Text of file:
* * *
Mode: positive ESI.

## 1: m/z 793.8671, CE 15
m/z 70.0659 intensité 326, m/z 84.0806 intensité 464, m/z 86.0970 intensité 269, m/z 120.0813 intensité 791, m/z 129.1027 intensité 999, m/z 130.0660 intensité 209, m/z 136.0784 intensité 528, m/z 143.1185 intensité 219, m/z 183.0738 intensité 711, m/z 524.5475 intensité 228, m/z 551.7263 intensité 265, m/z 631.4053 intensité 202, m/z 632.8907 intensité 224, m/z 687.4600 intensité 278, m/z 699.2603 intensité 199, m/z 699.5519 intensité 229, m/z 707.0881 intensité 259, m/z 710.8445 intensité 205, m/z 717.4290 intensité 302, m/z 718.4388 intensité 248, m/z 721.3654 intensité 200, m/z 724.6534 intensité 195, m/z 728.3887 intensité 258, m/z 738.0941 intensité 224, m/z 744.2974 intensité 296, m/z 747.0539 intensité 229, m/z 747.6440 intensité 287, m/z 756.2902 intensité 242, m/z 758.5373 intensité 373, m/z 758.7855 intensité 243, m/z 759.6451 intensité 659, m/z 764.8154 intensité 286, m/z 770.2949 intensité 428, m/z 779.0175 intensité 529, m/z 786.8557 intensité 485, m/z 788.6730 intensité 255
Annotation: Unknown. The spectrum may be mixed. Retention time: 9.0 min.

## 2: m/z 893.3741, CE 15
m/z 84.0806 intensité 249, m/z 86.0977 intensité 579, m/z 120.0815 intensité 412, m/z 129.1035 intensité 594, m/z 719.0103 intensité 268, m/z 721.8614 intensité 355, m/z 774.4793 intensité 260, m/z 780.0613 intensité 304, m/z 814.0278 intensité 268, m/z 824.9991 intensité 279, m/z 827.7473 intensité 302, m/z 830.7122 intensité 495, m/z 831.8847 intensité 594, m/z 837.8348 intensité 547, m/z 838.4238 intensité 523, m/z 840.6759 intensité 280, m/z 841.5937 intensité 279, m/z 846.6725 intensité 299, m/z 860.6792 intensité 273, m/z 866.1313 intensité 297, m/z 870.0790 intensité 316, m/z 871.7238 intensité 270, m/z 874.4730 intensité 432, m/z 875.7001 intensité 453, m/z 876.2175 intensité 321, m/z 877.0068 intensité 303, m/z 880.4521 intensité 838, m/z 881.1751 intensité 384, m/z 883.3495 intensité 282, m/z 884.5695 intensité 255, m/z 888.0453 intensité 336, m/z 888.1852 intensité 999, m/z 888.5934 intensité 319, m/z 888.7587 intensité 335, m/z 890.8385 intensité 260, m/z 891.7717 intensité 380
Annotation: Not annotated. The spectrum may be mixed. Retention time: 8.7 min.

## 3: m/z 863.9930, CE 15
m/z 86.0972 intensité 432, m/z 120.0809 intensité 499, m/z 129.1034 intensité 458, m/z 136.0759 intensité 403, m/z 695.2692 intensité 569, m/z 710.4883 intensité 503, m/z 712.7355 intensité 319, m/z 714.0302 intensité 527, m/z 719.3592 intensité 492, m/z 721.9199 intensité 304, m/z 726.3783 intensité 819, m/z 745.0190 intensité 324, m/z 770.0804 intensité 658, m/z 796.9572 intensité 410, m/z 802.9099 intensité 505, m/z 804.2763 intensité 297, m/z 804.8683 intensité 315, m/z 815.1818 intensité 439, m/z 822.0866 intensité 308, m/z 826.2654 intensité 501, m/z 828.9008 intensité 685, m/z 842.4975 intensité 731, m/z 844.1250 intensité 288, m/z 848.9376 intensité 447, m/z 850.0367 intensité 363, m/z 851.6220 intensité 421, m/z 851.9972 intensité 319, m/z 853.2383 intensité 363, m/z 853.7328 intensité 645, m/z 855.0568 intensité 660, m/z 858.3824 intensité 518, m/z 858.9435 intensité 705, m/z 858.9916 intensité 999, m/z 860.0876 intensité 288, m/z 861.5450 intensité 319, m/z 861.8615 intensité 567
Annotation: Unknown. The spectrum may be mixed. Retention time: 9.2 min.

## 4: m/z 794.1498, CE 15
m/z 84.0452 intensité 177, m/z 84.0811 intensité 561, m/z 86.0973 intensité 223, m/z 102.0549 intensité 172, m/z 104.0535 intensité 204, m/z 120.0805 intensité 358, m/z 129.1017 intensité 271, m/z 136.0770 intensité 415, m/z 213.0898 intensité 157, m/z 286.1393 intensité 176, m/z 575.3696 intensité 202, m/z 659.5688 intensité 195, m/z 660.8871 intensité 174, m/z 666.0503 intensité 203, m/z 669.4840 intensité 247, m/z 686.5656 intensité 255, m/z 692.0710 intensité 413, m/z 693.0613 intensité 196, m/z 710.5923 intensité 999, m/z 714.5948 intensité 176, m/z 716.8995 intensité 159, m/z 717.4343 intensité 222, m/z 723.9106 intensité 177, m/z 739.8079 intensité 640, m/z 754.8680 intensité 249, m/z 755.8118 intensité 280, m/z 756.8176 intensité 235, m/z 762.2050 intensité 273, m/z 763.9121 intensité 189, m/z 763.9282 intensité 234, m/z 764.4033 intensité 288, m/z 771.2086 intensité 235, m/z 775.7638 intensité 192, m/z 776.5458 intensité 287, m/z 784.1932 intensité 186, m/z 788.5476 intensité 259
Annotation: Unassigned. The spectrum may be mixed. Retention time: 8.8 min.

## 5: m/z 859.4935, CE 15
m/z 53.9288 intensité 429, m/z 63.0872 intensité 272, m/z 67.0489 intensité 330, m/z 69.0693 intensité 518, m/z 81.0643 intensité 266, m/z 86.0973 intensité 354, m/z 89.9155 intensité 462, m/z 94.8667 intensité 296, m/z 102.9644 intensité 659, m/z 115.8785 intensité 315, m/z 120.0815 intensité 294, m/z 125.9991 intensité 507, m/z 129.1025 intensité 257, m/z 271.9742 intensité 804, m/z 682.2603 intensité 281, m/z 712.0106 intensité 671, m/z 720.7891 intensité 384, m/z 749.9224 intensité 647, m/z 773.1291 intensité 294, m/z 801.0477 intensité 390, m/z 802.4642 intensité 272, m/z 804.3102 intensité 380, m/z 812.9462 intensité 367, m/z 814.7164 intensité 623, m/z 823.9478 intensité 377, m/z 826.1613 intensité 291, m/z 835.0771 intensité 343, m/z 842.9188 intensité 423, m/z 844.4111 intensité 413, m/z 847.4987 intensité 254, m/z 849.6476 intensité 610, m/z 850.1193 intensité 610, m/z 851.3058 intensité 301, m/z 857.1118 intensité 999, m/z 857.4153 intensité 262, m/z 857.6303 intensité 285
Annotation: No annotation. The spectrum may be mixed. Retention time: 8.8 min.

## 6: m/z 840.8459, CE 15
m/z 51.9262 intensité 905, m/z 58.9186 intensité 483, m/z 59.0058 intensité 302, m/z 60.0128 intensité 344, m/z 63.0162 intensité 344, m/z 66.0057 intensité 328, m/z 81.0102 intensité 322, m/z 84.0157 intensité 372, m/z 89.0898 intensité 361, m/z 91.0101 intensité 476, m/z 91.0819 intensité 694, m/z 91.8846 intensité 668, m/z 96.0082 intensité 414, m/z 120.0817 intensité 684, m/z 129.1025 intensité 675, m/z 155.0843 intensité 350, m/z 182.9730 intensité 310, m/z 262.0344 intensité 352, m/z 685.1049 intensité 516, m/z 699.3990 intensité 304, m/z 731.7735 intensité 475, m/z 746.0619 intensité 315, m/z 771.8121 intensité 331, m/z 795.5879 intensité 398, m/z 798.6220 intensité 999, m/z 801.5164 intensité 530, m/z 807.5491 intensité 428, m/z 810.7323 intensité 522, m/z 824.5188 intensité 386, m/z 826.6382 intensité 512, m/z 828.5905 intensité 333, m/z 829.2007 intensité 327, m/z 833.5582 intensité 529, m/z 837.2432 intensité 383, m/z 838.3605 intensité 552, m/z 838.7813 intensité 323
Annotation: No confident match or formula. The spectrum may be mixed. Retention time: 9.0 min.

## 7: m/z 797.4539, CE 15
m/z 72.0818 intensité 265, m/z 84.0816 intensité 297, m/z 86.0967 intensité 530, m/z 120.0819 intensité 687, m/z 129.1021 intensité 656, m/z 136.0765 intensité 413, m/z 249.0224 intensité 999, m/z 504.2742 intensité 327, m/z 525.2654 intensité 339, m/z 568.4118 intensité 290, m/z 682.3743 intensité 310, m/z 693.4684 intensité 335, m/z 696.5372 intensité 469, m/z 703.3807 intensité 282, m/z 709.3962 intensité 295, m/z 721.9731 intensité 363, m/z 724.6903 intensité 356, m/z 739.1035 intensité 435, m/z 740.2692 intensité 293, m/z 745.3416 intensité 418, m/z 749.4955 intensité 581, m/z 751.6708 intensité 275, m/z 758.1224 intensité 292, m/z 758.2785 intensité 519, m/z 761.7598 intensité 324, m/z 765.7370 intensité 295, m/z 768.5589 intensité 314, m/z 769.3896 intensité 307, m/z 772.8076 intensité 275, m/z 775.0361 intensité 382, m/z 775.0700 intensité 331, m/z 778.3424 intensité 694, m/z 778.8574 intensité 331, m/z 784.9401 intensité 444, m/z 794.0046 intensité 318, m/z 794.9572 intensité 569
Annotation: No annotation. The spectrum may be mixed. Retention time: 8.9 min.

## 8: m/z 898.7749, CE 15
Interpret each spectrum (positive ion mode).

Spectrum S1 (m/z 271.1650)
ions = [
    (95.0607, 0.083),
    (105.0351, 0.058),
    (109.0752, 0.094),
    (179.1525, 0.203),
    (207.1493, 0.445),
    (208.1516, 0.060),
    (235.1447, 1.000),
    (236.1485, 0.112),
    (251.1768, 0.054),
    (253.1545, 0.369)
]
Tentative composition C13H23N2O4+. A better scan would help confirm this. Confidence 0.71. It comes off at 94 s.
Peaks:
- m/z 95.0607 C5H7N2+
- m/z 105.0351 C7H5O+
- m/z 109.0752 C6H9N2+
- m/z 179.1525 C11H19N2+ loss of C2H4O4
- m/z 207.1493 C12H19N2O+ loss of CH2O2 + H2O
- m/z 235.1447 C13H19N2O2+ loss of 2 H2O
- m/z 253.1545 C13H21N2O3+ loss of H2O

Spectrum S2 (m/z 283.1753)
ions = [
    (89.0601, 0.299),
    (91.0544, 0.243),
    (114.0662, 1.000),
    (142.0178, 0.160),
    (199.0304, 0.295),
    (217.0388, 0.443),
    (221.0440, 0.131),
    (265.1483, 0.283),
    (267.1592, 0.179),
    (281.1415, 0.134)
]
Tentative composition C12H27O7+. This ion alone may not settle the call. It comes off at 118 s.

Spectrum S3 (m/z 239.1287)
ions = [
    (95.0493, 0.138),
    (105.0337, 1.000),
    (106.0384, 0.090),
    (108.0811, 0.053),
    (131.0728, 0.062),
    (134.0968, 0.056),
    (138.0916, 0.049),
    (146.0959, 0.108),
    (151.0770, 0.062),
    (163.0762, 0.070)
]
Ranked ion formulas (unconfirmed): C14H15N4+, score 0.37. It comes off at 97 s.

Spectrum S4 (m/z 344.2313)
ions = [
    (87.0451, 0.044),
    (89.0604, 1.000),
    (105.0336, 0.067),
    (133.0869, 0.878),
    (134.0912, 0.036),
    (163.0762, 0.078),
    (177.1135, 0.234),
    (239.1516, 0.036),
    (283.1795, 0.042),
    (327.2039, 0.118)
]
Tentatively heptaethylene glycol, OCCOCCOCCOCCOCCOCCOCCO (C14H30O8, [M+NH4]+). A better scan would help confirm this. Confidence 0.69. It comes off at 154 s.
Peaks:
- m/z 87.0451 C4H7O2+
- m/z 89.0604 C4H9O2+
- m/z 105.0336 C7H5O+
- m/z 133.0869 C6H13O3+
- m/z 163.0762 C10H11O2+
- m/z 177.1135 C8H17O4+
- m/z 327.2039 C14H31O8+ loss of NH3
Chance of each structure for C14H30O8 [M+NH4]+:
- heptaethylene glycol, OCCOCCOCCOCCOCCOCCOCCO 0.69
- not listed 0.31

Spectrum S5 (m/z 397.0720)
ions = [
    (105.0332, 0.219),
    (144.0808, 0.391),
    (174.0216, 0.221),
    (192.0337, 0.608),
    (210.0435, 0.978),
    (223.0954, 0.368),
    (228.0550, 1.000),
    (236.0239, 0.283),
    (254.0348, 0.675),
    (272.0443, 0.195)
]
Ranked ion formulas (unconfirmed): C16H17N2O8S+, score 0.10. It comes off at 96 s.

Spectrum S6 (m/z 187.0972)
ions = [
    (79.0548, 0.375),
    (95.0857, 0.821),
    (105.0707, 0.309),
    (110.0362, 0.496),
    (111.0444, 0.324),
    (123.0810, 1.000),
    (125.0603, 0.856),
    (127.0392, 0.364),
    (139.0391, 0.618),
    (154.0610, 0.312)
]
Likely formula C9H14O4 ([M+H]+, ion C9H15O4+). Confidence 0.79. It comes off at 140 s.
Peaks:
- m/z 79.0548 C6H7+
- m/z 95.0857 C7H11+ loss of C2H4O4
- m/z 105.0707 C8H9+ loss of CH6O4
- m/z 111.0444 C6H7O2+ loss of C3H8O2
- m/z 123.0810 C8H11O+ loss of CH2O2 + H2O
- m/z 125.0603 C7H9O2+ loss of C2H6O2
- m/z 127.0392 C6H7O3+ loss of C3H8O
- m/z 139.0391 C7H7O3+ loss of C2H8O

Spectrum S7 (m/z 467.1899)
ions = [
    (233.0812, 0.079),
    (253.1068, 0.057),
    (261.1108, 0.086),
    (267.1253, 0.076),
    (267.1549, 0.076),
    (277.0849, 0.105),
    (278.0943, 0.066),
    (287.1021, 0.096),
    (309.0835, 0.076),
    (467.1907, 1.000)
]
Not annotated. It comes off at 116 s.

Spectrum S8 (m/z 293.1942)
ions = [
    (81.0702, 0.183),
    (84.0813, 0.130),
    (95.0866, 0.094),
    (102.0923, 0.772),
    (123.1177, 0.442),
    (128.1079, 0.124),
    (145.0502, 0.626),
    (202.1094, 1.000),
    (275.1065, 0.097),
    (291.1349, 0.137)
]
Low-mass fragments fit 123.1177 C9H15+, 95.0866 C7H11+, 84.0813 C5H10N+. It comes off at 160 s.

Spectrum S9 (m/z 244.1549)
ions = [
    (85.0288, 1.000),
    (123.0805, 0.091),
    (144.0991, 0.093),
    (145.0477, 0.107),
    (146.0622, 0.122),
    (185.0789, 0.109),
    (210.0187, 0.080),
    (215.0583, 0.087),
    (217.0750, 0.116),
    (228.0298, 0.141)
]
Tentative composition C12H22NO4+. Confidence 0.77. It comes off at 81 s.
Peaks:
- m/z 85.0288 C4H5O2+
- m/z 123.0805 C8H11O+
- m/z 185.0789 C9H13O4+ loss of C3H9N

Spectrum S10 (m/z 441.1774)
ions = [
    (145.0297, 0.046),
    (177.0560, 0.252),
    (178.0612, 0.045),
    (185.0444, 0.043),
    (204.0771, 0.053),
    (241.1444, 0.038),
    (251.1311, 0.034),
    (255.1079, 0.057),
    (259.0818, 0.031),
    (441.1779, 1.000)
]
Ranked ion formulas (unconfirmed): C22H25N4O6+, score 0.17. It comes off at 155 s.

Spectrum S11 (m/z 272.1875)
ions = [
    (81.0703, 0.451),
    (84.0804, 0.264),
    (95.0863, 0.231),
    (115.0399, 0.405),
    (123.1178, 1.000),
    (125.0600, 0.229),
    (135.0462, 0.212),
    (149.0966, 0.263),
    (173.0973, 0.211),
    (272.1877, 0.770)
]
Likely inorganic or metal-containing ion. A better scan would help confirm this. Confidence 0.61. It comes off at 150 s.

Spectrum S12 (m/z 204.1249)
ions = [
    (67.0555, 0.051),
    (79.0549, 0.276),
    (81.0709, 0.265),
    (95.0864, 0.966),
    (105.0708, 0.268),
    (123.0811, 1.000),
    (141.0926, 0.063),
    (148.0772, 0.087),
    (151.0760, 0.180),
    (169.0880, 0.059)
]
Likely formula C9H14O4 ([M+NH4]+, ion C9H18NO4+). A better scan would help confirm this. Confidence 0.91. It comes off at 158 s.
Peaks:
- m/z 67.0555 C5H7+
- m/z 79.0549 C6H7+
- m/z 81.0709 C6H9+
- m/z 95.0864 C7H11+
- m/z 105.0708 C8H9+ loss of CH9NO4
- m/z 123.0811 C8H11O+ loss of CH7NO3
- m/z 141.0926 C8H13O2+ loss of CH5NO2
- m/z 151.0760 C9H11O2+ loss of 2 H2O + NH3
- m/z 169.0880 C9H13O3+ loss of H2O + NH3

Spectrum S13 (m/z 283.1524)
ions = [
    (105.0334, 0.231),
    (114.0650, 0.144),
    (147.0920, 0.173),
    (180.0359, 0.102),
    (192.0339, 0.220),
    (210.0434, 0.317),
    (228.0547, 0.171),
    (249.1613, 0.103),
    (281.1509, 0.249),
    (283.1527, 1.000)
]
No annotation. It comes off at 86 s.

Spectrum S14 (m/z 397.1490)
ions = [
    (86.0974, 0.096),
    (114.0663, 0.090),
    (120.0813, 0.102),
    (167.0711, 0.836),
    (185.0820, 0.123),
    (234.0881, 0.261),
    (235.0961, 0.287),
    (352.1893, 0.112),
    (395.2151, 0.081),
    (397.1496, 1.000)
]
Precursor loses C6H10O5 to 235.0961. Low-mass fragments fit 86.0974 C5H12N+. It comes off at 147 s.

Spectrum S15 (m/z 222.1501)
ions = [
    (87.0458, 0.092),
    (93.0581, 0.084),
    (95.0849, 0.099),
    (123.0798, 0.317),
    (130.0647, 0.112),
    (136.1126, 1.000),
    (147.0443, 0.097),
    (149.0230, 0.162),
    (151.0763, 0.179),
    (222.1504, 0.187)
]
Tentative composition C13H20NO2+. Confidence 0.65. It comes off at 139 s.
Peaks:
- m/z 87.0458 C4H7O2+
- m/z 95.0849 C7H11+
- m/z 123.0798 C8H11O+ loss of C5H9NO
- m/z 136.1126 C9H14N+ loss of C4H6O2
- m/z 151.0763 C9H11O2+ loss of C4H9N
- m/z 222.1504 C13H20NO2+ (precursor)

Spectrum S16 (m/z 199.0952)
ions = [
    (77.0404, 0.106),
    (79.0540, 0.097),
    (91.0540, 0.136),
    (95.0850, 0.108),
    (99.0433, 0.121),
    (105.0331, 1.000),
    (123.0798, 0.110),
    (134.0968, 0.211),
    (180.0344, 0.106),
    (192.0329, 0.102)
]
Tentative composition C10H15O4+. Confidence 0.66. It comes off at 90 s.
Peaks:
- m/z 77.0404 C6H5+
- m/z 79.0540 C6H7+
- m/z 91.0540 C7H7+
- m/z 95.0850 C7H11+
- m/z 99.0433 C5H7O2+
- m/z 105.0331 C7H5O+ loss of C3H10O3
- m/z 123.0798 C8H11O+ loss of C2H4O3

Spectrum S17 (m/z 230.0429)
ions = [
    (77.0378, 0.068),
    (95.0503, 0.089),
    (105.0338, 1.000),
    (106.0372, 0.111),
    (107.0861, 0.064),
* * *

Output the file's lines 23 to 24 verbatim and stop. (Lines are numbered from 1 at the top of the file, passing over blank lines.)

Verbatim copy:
## 8: m/z 898.7749, CE 15
Interpret each spectrum (positive ion mode).